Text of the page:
Heading Home after an Evening Out


            When I leave his apartment at seven this morning, he is already up and working, speaking rapidly to one of his colleagues in London.  I take the rocket-fast elevator down fifty floors to the building’s lobby.  It is gigantic, truly cavernous, and walking across it takes some time.  The walls, which seem almost impossibly high in New York, are paneled in rich amber-colored wood.  I like to look at the natural patterns in the wood, the delicate circles and whirls.  I am very partial to wood; I find it comforting.  A waterfall on the other side of the lobby makes a pleasant trickling noise.  As I walk, my high heels ring out against the cool marble floor.  The employees at the doormans’ station hear me coming and look up from their work.  The lobby employees are uniformed and wear transparent speakers in their ears and microphones at their wrists, like Secret Service agents.  They are invariably (and mysteriously, at least to me) racial minorities and they tend to be young—some of them look to be about my age.  For some reason, I am intensely curious about them. 
            
    This morning one of the workers is a dapper young man named Julio.  He greets me by name and shoots me a high-wattage smile that looks, for all the world, sincere.  Like everyone else here, he is unceasingly cheerful and gracious.  On some vague level I find this astonishing, because I have held enough service-sector jobs to truly believe that these people must be faking their courtesy and good mood at least some of the time.  Then I wonder if doubting their authenticity makes me paranoid and a misanthrope.  I am curious about how they really are and what they really think, and I scan their eyes and faces for clues, but their expressions are always inscrutable. 
           
      I ask myself why I wonder what they think of me.  After all, I can probably answer my own question.  They know that I don’t live in this building, but that I do visit on occasion.  The visits themselves must be completely predictable by now.  For example, I am wearing a sparkly black cocktail dress and patent-leather stilettos—obviously still dressed from the night before.  I am carrying, as I always do, a briefcase and a backpack.  The backpack is heavy and mysteriously lumpy.  When I set it down, it makes a jangling noise and things shift inside.  In my other hand, as always, I am carrying a bag of leftover food from one of the city’s finer restaurants (this morning, it is from an excellent French place with dining-room views of the city skyline).  I am leaving the building alone, which is also how I usually arrive, and in the rare event that someone is with me, that person is usually another young woman (or two)—also lovely, impeccably groomed, and dressed to impress…and carrying luggage.  If I arrive early, I would sometimes stop in to get a drink at a bar across the street.  Now that I’ve stopped drinking, though, I prefer to wait in the sumptuous lobby.  I admire the flower arrangements and read The Economist or The New York Review of Books until it is time.  Sometimes I imagine myself as an anthropologist conducting research, observing the rich in their natural habitat (it really is entertaining to watch them come and go).  I have thought about sharing this witty remark with a member of the staff, but decided against it.  Because while I am discreetly watching the residents, I see that the staff members are discreetly keeping an eye on me.  The entire scenario usually strikes me as funny.  In the course of our small talk, I’ve mentioned that I am a graduate student.  Sometimes I wonder if they believe it, even though it is entirely true.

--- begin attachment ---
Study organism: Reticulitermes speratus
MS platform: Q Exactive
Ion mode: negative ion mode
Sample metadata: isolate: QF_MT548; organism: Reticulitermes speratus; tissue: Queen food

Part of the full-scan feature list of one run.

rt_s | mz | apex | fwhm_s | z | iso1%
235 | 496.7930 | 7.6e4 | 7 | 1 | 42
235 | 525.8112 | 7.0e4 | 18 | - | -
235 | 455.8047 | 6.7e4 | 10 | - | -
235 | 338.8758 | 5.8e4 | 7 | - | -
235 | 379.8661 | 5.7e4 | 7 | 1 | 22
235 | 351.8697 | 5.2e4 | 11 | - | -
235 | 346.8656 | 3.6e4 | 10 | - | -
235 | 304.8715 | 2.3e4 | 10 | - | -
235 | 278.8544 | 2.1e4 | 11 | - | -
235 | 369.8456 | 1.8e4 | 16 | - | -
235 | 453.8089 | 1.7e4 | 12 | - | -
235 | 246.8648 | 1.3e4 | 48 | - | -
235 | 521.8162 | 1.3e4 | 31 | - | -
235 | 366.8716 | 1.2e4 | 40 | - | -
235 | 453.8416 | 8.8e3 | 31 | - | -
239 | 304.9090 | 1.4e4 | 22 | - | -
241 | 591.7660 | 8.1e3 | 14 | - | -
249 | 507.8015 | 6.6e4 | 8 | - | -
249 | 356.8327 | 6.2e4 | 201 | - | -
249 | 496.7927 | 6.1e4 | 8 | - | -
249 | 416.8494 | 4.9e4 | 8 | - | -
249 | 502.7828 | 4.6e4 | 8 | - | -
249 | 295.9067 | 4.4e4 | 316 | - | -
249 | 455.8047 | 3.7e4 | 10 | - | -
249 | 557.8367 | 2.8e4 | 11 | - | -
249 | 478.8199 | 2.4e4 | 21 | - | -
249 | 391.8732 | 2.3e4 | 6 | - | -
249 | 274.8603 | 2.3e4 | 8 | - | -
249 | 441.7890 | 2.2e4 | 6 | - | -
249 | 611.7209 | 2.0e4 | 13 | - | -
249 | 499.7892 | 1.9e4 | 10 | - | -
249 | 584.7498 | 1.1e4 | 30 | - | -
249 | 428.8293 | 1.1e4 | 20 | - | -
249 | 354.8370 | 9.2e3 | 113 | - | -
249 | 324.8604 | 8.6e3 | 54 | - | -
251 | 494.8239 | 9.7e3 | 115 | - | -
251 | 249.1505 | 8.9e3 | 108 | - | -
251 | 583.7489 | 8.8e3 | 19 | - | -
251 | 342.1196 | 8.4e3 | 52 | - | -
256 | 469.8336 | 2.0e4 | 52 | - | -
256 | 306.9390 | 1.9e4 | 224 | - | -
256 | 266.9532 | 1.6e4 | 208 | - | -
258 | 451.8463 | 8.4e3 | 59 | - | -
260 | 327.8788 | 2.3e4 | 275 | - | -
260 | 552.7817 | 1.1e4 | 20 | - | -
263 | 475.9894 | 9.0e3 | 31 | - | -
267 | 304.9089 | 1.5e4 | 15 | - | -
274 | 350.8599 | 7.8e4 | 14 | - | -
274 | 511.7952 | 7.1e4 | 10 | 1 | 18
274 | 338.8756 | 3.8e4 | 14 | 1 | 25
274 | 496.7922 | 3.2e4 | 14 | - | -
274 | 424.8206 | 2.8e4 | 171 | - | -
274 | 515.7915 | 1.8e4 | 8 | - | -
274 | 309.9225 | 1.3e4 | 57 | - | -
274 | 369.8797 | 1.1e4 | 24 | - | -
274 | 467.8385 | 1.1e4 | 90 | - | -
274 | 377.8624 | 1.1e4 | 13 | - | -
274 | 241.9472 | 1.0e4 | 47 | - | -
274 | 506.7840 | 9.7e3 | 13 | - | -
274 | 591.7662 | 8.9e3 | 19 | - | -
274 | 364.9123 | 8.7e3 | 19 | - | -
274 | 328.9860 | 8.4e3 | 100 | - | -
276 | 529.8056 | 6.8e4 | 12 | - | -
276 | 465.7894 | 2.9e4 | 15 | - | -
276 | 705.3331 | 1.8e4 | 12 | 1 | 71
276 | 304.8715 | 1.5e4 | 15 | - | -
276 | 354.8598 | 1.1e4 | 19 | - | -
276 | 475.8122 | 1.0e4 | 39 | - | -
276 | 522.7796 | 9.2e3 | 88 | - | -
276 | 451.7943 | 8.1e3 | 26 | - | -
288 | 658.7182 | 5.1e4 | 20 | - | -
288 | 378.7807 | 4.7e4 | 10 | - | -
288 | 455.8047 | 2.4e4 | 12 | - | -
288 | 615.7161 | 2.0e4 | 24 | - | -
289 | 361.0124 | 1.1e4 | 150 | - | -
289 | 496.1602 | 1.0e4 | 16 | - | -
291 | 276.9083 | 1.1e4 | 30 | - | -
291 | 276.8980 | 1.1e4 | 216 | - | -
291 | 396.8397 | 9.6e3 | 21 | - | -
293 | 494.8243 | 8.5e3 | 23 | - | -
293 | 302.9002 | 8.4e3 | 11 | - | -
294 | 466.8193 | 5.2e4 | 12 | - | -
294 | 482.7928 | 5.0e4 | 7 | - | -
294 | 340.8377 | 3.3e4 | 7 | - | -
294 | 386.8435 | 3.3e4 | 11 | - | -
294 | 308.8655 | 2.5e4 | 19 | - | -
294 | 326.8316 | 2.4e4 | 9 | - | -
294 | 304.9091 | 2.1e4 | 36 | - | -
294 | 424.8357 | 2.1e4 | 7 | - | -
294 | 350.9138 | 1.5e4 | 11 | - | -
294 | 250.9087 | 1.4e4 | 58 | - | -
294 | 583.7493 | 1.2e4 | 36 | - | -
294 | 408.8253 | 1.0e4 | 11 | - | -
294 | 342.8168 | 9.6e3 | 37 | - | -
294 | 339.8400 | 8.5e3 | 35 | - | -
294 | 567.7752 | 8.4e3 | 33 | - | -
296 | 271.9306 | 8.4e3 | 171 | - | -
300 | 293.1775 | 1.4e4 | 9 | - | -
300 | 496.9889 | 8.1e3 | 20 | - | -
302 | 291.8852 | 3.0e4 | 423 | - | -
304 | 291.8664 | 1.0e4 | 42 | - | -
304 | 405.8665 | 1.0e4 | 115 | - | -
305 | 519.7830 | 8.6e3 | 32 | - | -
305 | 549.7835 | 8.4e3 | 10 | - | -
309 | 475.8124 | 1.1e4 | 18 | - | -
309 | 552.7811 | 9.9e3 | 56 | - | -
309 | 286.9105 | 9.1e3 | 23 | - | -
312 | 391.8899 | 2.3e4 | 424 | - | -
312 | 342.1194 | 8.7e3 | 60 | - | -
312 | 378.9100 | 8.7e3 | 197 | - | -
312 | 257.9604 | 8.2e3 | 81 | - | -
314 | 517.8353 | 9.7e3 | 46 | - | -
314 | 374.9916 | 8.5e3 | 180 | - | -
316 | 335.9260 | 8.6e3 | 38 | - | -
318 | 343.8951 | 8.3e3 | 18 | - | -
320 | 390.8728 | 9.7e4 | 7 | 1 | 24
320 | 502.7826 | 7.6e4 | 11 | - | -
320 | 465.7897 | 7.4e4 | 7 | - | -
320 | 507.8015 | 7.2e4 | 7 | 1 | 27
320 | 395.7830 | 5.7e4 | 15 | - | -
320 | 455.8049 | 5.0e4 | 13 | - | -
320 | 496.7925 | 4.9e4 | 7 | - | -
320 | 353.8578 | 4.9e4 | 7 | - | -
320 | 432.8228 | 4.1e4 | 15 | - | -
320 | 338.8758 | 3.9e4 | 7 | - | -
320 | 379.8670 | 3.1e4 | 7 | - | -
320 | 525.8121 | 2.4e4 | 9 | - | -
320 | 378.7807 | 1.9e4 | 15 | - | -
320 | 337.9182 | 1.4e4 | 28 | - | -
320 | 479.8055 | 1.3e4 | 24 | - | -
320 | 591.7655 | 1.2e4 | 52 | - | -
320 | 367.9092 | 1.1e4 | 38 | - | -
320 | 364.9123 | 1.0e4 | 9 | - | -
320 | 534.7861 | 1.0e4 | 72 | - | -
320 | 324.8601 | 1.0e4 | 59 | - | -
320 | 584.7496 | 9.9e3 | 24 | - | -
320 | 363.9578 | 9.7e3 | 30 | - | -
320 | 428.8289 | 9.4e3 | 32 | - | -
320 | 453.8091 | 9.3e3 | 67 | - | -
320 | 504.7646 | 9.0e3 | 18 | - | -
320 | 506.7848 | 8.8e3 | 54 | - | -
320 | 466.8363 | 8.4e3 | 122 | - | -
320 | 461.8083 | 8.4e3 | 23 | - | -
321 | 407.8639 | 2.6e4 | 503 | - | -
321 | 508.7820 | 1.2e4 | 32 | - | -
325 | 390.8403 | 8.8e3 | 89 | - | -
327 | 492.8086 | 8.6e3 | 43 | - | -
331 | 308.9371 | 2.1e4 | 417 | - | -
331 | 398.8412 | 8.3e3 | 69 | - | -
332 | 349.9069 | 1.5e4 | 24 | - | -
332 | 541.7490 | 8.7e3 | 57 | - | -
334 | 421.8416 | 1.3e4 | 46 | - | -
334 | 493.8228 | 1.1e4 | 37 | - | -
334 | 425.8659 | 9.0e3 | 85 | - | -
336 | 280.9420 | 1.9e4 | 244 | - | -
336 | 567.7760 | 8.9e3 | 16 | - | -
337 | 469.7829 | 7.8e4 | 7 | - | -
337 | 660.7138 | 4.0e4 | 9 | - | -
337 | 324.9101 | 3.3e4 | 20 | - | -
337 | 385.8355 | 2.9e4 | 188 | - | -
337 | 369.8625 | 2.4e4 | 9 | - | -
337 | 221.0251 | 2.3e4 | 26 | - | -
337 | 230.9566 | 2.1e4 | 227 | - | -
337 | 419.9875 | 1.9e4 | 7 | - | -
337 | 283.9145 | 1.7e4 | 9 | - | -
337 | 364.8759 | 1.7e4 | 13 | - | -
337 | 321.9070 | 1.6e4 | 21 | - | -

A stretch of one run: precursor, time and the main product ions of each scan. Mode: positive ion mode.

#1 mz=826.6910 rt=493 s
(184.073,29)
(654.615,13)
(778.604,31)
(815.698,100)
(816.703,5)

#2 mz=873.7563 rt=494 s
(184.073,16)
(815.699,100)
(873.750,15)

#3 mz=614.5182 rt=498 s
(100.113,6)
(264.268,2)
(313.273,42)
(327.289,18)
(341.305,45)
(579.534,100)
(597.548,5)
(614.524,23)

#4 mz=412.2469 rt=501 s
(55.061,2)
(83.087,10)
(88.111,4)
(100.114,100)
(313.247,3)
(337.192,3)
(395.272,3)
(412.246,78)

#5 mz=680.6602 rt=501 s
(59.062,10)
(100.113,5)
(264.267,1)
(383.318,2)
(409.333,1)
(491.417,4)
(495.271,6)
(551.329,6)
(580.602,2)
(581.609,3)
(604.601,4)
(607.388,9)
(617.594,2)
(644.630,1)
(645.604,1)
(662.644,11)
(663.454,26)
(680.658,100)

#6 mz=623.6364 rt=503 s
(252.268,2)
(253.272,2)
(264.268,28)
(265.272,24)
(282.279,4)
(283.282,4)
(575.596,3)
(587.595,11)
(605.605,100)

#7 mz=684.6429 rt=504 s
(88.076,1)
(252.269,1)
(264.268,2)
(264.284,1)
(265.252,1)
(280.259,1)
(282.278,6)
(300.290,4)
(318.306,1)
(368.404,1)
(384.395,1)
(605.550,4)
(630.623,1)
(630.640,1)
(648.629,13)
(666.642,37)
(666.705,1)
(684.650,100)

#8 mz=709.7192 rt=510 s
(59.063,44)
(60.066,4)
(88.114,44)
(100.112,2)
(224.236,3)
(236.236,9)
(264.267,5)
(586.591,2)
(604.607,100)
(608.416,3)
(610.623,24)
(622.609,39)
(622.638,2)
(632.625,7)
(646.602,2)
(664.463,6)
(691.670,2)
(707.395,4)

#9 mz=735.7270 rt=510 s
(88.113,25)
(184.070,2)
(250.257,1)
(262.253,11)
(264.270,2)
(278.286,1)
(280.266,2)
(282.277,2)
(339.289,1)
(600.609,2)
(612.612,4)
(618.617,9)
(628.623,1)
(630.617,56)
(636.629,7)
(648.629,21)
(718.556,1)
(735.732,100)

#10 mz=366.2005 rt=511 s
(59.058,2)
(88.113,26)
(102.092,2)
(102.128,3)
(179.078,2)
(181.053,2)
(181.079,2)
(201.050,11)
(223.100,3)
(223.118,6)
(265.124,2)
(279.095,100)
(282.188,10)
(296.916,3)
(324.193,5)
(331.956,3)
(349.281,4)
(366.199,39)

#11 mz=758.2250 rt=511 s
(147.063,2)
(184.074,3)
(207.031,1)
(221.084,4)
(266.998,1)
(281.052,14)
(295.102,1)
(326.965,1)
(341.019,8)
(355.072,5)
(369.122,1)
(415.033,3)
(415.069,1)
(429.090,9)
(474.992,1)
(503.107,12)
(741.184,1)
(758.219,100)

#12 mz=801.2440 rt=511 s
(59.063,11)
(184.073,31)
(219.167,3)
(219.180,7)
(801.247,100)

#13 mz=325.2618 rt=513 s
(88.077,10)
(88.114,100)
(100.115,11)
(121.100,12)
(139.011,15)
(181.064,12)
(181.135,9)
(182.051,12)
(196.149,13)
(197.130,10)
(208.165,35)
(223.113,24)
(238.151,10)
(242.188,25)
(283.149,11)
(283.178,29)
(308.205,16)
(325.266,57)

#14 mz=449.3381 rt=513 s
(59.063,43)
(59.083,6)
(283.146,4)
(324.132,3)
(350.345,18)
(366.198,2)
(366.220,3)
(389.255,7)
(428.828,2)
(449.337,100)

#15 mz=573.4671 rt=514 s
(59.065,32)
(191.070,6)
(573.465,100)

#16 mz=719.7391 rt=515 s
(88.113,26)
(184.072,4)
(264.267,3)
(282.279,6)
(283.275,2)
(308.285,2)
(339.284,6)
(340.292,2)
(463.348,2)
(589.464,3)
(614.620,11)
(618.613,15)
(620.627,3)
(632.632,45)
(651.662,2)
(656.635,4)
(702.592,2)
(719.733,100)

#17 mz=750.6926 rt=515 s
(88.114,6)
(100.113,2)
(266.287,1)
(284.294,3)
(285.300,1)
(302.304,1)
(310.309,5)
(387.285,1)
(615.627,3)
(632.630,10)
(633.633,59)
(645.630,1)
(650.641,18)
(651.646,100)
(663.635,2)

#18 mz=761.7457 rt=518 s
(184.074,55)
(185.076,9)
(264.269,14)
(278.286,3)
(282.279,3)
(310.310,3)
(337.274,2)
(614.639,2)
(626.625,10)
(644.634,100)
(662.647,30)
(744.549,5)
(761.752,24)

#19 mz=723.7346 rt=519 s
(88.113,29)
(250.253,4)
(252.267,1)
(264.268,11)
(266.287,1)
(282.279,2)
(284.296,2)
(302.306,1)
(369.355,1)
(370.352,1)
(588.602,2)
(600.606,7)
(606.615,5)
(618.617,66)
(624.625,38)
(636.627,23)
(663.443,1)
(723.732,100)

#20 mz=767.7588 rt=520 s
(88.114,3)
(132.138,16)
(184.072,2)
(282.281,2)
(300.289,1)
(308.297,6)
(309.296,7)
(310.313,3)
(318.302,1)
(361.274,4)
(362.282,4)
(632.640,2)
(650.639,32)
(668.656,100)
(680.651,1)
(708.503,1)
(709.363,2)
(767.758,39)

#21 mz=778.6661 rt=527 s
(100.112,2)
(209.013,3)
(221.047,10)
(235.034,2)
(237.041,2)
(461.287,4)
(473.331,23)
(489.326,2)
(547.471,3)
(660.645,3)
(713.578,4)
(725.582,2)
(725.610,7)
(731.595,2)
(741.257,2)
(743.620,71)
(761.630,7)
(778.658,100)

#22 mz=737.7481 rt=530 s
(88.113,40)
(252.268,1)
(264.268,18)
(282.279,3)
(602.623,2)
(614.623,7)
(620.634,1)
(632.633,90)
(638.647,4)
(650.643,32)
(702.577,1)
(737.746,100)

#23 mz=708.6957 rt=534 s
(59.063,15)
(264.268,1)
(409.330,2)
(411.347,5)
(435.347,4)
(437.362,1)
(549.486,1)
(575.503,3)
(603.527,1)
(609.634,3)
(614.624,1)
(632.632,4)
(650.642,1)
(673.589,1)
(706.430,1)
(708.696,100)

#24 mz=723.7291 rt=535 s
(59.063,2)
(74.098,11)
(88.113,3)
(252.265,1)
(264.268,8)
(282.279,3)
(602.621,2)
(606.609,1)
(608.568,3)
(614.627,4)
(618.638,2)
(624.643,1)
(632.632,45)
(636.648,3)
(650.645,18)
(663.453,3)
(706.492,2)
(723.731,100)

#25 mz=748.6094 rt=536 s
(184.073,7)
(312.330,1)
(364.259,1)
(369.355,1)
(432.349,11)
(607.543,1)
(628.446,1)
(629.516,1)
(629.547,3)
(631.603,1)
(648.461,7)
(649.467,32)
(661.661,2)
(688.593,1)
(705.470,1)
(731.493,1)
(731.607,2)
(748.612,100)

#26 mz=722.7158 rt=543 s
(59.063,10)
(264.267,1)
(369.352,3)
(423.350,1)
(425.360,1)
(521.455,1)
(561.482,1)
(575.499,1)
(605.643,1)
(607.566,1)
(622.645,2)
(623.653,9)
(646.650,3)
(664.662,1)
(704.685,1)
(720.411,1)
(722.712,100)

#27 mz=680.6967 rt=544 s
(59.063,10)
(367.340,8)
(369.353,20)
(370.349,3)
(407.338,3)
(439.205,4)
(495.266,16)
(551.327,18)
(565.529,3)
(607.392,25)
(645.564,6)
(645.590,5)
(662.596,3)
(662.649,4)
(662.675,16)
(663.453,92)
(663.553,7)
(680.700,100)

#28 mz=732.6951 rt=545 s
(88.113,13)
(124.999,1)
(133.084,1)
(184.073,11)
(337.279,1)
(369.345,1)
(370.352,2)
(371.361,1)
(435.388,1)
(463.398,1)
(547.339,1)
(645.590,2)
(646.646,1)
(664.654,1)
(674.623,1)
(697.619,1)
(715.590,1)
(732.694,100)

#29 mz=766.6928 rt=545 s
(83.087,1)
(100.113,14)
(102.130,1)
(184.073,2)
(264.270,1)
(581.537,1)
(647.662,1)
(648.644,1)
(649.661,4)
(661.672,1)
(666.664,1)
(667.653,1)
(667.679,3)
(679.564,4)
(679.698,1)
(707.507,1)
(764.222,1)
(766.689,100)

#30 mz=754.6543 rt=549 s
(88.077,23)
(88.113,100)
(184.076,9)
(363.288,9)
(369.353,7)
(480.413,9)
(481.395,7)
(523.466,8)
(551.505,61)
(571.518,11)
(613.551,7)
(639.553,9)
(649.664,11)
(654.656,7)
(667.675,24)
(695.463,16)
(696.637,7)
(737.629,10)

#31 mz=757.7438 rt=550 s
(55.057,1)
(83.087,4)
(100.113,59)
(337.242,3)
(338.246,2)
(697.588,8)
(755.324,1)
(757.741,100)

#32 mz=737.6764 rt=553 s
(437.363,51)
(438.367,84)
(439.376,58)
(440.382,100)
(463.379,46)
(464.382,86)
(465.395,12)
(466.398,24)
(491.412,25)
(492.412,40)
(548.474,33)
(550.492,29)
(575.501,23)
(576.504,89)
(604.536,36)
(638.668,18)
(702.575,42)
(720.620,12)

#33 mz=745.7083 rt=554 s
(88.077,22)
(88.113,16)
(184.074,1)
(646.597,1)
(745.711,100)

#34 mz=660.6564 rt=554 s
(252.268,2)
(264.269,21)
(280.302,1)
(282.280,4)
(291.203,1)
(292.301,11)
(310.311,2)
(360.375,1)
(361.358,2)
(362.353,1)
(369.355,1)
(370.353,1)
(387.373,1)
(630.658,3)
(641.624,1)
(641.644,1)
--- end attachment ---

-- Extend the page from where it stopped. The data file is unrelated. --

I wish Julio good morning as I clip by.  Then a white-gloved doorman is opening the door for me and asking me if I need a taxi cab.  Crisp winter air rushes around me, blowing out the tail of my overcoat, and then I step into the bright early sunshine.  Off to one side is Central Park, the bare tree branches silhouetted against the sky.  It is early enough that the sidewalks are still fairly empty.  I see joggers, dog walkers, a street vendor setting up his cart. 
          
   I thank the doorman and we exchange brief comments about the weather.  It is lovely and sunny out, despite the chill.  He tells me that it’s supposed to be 40 degrees and clear today.  That’s not bad, but I sure am ready for Spring!  Me too!  Then I tell him I’ll take the subway, and I head towards the end of the block.